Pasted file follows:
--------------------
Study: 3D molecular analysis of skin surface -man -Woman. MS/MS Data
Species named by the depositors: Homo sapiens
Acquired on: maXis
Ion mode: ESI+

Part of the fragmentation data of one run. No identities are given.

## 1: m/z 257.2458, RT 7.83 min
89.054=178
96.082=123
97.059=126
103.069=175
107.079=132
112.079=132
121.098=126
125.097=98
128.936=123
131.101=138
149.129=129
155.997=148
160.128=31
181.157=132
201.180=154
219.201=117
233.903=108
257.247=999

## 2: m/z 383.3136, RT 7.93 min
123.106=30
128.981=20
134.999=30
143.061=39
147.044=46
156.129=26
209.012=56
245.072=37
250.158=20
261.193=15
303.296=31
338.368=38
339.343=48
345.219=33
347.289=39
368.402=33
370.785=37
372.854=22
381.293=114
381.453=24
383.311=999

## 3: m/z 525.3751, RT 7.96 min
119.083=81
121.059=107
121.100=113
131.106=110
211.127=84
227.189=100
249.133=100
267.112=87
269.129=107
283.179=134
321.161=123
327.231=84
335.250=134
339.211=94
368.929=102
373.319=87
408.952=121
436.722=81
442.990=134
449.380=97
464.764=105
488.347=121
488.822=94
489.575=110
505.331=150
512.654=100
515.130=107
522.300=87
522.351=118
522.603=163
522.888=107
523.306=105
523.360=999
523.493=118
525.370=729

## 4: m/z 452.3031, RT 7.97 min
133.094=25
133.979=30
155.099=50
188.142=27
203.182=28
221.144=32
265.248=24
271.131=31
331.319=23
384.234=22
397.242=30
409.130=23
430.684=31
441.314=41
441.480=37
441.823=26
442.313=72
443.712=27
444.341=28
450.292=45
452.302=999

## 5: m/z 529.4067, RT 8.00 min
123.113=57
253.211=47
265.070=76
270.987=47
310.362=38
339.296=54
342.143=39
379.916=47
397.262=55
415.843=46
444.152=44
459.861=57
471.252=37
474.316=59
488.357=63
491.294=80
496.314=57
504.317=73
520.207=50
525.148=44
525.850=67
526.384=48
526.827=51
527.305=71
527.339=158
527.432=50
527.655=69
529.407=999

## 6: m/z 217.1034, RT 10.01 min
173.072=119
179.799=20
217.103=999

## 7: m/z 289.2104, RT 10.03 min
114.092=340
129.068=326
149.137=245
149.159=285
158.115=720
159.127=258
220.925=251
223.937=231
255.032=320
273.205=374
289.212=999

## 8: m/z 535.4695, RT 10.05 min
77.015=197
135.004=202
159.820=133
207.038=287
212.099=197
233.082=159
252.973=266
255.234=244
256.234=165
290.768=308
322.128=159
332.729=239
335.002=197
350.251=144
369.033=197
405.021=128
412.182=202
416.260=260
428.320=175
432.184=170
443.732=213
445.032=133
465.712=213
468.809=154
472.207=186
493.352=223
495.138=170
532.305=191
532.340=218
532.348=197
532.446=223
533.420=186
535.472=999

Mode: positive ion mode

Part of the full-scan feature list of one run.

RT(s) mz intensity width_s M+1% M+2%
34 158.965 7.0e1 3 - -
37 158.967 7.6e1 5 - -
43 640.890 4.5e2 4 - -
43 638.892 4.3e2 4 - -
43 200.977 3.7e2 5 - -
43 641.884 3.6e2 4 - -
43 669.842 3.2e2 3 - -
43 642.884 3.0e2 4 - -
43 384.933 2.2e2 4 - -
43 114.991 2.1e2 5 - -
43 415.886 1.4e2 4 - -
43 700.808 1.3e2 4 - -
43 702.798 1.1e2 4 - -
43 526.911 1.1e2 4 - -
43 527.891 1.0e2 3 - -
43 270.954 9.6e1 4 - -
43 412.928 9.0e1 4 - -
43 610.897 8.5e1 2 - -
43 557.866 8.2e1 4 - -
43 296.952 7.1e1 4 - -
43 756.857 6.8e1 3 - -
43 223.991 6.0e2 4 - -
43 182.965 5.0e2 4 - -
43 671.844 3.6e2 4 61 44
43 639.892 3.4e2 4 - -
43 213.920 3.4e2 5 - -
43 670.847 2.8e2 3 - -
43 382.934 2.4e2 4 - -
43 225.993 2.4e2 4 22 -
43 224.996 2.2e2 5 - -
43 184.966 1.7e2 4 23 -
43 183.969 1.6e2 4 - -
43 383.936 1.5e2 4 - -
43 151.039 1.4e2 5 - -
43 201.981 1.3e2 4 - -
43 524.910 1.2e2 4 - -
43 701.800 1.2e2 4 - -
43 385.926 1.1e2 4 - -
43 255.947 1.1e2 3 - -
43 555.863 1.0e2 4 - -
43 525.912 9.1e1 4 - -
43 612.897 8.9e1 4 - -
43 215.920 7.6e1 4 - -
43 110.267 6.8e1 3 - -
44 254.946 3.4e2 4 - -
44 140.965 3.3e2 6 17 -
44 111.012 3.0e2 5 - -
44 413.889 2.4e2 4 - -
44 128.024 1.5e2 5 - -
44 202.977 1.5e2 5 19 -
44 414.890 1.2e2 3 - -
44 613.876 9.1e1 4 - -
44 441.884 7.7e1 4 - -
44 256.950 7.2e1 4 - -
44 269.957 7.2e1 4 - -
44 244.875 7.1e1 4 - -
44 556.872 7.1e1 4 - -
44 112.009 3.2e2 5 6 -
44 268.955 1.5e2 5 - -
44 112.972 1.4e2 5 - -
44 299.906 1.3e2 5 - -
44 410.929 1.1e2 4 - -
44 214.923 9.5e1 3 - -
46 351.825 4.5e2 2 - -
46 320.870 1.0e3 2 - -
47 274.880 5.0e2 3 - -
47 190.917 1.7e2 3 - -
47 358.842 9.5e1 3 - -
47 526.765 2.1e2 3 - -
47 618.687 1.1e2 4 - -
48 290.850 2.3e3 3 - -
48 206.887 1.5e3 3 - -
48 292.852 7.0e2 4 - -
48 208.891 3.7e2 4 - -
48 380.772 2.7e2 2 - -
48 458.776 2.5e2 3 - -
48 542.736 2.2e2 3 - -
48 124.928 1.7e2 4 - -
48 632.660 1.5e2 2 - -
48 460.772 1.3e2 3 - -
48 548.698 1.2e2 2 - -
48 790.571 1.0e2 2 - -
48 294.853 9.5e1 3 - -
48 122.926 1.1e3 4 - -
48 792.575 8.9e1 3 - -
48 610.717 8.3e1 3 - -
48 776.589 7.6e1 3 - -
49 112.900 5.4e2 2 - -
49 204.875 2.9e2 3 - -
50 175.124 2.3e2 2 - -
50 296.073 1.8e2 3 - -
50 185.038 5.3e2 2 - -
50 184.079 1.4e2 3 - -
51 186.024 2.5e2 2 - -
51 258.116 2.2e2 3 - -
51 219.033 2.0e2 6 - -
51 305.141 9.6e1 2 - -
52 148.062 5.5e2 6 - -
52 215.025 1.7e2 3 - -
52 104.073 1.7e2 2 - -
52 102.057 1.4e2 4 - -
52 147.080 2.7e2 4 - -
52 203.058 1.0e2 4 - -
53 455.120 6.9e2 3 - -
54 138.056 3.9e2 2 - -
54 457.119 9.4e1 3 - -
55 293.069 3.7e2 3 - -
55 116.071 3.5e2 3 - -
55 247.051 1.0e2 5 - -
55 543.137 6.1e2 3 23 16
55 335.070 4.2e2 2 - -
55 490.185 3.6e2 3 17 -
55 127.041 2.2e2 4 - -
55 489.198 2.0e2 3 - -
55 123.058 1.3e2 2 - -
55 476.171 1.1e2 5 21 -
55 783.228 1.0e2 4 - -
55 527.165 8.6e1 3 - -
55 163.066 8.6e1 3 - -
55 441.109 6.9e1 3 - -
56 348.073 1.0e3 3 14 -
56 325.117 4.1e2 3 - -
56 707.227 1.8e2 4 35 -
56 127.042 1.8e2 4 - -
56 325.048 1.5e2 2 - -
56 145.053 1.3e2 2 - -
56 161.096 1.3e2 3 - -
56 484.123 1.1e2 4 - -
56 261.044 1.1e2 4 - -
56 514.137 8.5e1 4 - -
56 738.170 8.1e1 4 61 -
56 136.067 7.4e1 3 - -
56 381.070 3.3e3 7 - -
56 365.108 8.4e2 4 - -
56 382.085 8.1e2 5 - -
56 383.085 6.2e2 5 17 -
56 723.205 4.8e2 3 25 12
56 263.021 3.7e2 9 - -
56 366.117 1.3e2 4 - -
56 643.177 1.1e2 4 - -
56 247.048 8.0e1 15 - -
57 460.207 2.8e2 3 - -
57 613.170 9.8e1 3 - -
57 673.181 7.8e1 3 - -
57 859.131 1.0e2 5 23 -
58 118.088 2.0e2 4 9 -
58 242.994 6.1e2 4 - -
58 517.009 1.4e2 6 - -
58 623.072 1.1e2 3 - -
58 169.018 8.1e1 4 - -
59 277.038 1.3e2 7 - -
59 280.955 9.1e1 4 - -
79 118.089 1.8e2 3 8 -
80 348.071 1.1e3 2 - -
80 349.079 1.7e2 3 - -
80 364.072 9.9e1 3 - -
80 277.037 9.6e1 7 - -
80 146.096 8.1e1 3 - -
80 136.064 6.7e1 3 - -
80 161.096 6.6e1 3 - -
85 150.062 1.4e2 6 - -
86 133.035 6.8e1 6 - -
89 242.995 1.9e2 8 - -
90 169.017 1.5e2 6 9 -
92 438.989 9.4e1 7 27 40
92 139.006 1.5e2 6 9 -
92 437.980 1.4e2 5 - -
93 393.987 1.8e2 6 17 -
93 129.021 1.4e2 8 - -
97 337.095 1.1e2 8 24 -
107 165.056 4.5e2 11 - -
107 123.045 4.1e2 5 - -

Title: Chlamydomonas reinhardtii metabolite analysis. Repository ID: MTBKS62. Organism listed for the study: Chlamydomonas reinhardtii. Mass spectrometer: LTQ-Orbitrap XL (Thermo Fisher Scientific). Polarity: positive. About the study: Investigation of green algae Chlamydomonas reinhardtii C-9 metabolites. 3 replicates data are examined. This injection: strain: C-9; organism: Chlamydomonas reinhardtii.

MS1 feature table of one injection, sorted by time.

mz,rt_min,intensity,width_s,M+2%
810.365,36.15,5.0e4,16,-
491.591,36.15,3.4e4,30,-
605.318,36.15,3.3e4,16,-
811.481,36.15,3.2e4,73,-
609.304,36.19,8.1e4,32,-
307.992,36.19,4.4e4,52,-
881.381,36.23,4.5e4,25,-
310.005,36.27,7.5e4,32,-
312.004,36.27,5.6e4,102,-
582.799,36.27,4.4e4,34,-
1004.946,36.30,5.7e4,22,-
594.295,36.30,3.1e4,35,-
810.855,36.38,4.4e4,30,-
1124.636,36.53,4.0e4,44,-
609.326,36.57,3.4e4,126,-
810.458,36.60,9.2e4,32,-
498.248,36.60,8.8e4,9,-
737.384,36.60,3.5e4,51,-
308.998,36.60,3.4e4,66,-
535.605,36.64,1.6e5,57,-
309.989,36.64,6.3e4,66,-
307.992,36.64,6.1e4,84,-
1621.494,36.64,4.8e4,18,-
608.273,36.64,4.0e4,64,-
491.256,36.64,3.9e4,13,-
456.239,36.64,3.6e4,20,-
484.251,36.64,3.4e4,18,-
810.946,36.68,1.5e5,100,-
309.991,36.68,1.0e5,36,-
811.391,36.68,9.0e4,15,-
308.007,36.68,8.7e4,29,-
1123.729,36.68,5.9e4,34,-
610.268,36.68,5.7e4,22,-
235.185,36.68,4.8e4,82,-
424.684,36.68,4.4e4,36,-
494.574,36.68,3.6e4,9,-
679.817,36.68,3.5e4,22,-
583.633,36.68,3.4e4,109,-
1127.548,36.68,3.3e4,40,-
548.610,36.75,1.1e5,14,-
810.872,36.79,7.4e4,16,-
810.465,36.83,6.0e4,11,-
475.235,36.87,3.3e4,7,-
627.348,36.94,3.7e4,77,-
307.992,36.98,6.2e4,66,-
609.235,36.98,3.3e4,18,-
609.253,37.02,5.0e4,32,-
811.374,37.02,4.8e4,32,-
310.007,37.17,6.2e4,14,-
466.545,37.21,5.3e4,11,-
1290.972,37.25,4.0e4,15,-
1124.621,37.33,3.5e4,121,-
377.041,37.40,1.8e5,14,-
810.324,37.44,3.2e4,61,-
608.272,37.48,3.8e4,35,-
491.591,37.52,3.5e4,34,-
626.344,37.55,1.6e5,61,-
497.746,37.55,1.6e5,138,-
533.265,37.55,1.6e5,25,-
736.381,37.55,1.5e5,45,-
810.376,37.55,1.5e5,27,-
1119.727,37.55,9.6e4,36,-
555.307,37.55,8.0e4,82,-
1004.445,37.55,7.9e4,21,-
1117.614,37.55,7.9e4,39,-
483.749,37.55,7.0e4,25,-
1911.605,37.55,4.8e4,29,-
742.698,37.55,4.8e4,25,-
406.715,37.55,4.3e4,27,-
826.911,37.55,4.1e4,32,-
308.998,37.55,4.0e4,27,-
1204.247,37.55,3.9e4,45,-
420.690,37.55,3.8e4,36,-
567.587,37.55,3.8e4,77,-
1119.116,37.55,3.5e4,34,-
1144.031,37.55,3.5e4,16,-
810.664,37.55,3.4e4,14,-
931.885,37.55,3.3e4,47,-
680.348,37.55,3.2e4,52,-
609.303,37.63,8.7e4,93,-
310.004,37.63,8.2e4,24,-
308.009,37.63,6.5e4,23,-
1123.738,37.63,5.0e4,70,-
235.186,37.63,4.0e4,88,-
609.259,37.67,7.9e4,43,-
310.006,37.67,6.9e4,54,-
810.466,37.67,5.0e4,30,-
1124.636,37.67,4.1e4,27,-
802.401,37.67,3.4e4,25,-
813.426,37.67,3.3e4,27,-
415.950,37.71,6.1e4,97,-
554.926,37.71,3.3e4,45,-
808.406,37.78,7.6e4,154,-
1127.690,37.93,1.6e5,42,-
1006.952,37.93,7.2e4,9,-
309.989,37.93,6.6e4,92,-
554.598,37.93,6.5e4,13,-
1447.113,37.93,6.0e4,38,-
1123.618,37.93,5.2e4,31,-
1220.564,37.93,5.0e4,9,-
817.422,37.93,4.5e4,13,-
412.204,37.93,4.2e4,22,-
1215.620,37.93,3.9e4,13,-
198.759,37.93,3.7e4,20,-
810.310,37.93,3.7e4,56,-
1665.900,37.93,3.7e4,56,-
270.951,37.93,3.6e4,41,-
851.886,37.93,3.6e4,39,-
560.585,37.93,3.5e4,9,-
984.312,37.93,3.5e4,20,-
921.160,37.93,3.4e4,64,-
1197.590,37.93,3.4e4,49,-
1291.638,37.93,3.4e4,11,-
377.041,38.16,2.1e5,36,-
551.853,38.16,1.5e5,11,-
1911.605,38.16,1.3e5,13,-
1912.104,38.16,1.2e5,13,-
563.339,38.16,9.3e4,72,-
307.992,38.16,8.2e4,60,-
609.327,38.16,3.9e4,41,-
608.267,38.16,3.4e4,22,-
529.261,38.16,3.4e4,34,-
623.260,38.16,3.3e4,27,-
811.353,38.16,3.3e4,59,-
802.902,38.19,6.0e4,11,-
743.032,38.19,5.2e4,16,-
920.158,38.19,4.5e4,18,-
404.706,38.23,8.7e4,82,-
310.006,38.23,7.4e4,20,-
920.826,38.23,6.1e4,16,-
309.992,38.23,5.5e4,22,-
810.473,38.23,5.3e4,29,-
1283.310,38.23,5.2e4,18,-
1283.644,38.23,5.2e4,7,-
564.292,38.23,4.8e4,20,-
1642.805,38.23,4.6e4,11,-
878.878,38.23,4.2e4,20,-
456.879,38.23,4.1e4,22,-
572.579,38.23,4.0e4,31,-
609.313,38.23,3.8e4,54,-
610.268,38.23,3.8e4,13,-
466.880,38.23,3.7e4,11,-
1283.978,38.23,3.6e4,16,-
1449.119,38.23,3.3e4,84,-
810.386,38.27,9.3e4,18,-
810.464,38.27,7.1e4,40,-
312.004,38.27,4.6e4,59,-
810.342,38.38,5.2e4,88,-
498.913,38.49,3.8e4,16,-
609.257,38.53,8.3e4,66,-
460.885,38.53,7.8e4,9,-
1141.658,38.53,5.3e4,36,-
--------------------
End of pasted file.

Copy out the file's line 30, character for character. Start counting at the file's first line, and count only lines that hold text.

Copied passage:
147.044=46